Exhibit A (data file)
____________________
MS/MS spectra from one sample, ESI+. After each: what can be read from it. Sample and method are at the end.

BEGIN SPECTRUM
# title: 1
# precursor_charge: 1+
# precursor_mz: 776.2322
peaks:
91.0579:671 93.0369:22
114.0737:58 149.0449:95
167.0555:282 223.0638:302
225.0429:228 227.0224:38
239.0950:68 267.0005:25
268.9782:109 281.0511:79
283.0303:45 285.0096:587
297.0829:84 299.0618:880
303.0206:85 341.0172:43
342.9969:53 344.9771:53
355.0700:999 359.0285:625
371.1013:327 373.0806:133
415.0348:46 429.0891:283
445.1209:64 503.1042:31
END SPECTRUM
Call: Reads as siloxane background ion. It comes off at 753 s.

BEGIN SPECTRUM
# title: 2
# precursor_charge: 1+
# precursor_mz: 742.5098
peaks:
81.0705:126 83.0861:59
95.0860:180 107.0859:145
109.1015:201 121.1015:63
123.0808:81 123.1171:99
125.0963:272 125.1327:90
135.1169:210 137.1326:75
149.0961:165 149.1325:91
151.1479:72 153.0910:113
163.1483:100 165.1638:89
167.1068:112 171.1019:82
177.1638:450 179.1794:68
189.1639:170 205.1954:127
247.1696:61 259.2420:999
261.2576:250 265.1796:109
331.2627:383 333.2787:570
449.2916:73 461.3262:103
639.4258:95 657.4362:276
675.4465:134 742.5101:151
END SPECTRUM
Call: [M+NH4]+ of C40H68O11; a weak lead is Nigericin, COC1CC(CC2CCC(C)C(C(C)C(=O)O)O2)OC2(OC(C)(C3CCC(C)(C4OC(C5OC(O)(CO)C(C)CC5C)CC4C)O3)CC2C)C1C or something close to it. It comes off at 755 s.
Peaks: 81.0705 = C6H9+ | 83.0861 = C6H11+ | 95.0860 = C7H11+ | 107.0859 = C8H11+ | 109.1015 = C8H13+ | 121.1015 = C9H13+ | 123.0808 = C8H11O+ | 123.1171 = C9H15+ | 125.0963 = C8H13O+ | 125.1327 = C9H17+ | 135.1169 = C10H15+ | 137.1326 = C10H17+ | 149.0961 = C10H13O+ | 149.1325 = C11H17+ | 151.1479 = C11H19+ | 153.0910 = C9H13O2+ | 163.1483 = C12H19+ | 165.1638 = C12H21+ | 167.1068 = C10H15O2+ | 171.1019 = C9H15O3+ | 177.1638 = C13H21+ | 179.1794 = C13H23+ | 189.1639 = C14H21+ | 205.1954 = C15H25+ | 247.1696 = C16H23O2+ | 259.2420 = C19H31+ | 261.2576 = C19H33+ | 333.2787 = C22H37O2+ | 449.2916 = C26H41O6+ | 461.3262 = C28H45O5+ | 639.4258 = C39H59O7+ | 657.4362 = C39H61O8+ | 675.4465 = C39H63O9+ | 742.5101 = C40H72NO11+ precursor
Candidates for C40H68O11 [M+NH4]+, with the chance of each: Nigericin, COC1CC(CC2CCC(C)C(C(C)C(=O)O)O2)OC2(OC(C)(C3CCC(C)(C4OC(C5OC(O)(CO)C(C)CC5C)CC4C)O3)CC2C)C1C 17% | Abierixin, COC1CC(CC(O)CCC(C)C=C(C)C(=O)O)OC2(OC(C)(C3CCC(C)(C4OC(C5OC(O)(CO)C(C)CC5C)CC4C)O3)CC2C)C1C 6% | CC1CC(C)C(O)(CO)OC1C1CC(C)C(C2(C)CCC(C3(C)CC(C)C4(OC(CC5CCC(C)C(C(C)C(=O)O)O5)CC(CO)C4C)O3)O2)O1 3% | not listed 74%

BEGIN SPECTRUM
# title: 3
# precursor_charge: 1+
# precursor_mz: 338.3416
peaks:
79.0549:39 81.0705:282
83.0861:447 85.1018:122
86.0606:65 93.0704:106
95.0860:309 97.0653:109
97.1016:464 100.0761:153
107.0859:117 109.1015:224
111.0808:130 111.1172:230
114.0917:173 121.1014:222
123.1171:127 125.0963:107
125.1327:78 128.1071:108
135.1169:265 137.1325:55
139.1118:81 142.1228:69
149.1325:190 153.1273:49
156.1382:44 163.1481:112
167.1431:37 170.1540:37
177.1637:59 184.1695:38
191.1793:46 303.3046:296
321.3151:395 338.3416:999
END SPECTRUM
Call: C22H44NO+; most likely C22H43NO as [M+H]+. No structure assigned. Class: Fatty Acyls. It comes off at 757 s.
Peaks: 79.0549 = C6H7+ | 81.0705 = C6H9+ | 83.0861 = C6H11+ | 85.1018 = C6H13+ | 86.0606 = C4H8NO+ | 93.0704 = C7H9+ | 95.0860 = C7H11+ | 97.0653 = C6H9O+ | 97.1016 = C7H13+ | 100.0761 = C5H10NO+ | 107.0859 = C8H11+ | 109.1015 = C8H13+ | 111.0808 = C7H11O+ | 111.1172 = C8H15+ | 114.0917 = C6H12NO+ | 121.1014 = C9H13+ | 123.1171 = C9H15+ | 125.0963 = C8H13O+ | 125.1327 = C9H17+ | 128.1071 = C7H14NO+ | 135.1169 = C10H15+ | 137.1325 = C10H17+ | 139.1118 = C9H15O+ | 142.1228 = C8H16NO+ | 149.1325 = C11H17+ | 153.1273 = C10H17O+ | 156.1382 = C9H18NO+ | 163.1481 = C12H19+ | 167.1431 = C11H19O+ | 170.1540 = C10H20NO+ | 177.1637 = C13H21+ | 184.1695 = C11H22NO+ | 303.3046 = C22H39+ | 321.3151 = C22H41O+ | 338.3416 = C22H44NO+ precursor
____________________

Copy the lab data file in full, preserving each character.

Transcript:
MS/MS spectra from one sample, ESI+. After each: what can be read from it. Sample and method are at the end.

BEGIN SPECTRUM
# title: 1
# precursor_charge: 1+
# precursor_mz: 776.2322
peaks:
91.0579:671 93.0369:22
114.0737:58 149.0449:95
167.0555:282 223.0638:302
225.0429:228 227.0224:38
239.0950:68 267.0005:25
268.9782:109 281.0511:79
283.0303:45 285.0096:587
297.0829:84 299.0618:880
303.0206:85 341.0172:43
342.9969:53 344.9771:53
355.0700:999 359.0285:625
371.1013:327 373.0806:133
415.0348:46 429.0891:283
445.1209:64 503.1042:31
END SPECTRUM
Call: Reads as siloxane background ion. It comes off at 753 s.

BEGIN SPECTRUM
# title: 2
# precursor_charge: 1+
# precursor_mz: 742.5098
peaks:
81.0705:126 83.0861:59
95.0860:180 107.0859:145
109.1015:201 121.1015:63
123.0808:81 123.1171:99
125.0963:272 125.1327:90
135.1169:210 137.1326:75
149.0961:165 149.1325:91
151.1479:72 153.0910:113
163.1483:100 165.1638:89
167.1068:112 171.1019:82
177.1638:450 179.1794:68
189.1639:170 205.1954:127
247.1696:61 259.2420:999
261.2576:250 265.1796:109
331.2627:383 333.2787:570
449.2916:73 461.3262:103
639.4258:95 657.4362:276
675.4465:134 742.5101:151
END SPECTRUM
Call: [M+NH4]+ of C40H68O11; a weak lead is Nigericin, COC1CC(CC2CCC(C)C(C(C)C(=O)O)O2)OC2(OC(C)(C3CCC(C)(C4OC(C5OC(O)(CO)C(C)CC5C)CC4C)O3)CC2C)C1C or something close to it. It comes off at 755 s.
Peaks: 81.0705 = C6H9+ | 83.0861 = C6H11+ | 95.0860 = C7H11+ | 107.0859 = C8H11+ | 109.1015 = C8H13+ | 121.1015 = C9H13+ | 123.0808 = C8H11O+ | 123.1171 = C9H15+ | 125.0963 = C8H13O+ | 125.1327 = C9H17+ | 135.1169 = C10H15+ | 137.1326 = C10H17+ | 149.0961 = C10H13O+ | 149.1325 = C11H17+ | 151.1479 = C11H19+ | 153.0910 = C9H13O2+ | 163.1483 = C12H19+ | 165.1638 = C12H21+ | 167.1068 = C10H15O2+ | 171.1019 = C9H15O3+ | 177.1638 = C13H21+ | 179.1794 = C13H23+ | 189.1639 = C14H21+ | 205.1954 = C15H25+ | 247.1696 = C16H23O2+ | 259.2420 = C19H31+ | 261.2576 = C19H33+ | 333.2787 = C22H37O2+ | 449.2916 = C26H41O6+ | 461.3262 = C28H45O5+ | 639.4258 = C39H59O7+ | 657.4362 = C39H61O8+ | 675.4465 = C39H63O9+ | 742.5101 = C40H72NO11+ precursor
Candidates for C40H68O11 [M+NH4]+, with the chance of each: Nigericin, COC1CC(CC2CCC(C)C(C(C)C(=O)O)O2)OC2(OC(C)(C3CCC(C)(C4OC(C5OC(O)(CO)C(C)CC5C)CC4C)O3)CC2C)C1C 17% | Abierixin, COC1CC(CC(O)CCC(C)C=C(C)C(=O)O)OC2(OC(C)(C3CCC(C)(C4OC(C5OC(O)(CO)C(C)CC5C)CC4C)O3)CC2C)C1C 6% | CC1CC(C)C(O)(CO)OC1C1CC(C)C(C2(C)CCC(C3(C)CC(C)C4(OC(CC5CCC(C)C(C(C)C(=O)O)O5)CC(CO)C4C)O3)O2)O1 3% | not listed 74%

BEGIN SPECTRUM
# title: 3
# precursor_charge: 1+
# precursor_mz: 338.3416
peaks:
79.0549:39 81.0705:282
83.0861:447 85.1018:122
86.0606:65 93.0704:106
95.0860:309 97.0653:109
97.1016:464 100.0761:153
107.0859:117 109.1015:224
111.0808:130 111.1172:230
114.0917:173 121.1014:222
123.1171:127 125.0963:107
125.1327:78 128.1071:108
135.1169:265 137.1325:55
139.1118:81 142.1228:69
149.1325:190 153.1273:49
156.1382:44 163.1481:112
167.1431:37 170.1540:37
177.1637:59 184.1695:38
191.1793:46 303.3046:296
321.3151:395 338.3416:999
END SPECTRUM
Call: C22H44NO+; most likely C22H43NO as [M+H]+. No structure assigned. Class: Fatty Acyls. It comes off at 757 s.
Peaks: 79.0549 = C6H7+ | 81.0705 = C6H9+ | 83.0861 = C6H11+ | 85.1018 = C6H13+ | 86.0606 = C4H8NO+ | 93.0704 = C7H9+ | 95.0860 = C7H11+ | 97.0653 = C6H9O+ | 97.1016 = C7H13+ | 100.0761 = C5H10NO+ | 107.0859 = C8H11+ | 109.1015 = C8H13+ | 111.0808 = C7H11O+ | 111.1172 = C8H15+ | 114.0917 = C6H12NO+ | 121.1014 = C9H13+ | 123.1171 = C9H15+ | 125.0963 = C8H13O+ | 125.1327 = C9H17+ | 128.1071 = C7H14NO+ | 135.1169 = C10H15+ | 137.1325 = C10H17+ | 139.1118 = C9H15O+ | 142.1228 = C8H16NO+ | 149.1325 = C11H17+ | 153.1273 = C10H17O+ | 156.1382 = C9H18NO+ | 163.1481 = C12H19+ | 167.1431 = C11H19O+ | 170.1540 = C10H20NO+ | 177.1637 = C13H21+ | 184.1695 = C11H22NO+ | 303.3046 = C22H39+ | 321.3151 = C22H41O+ | 338.3416 = C22H44NO+ precursor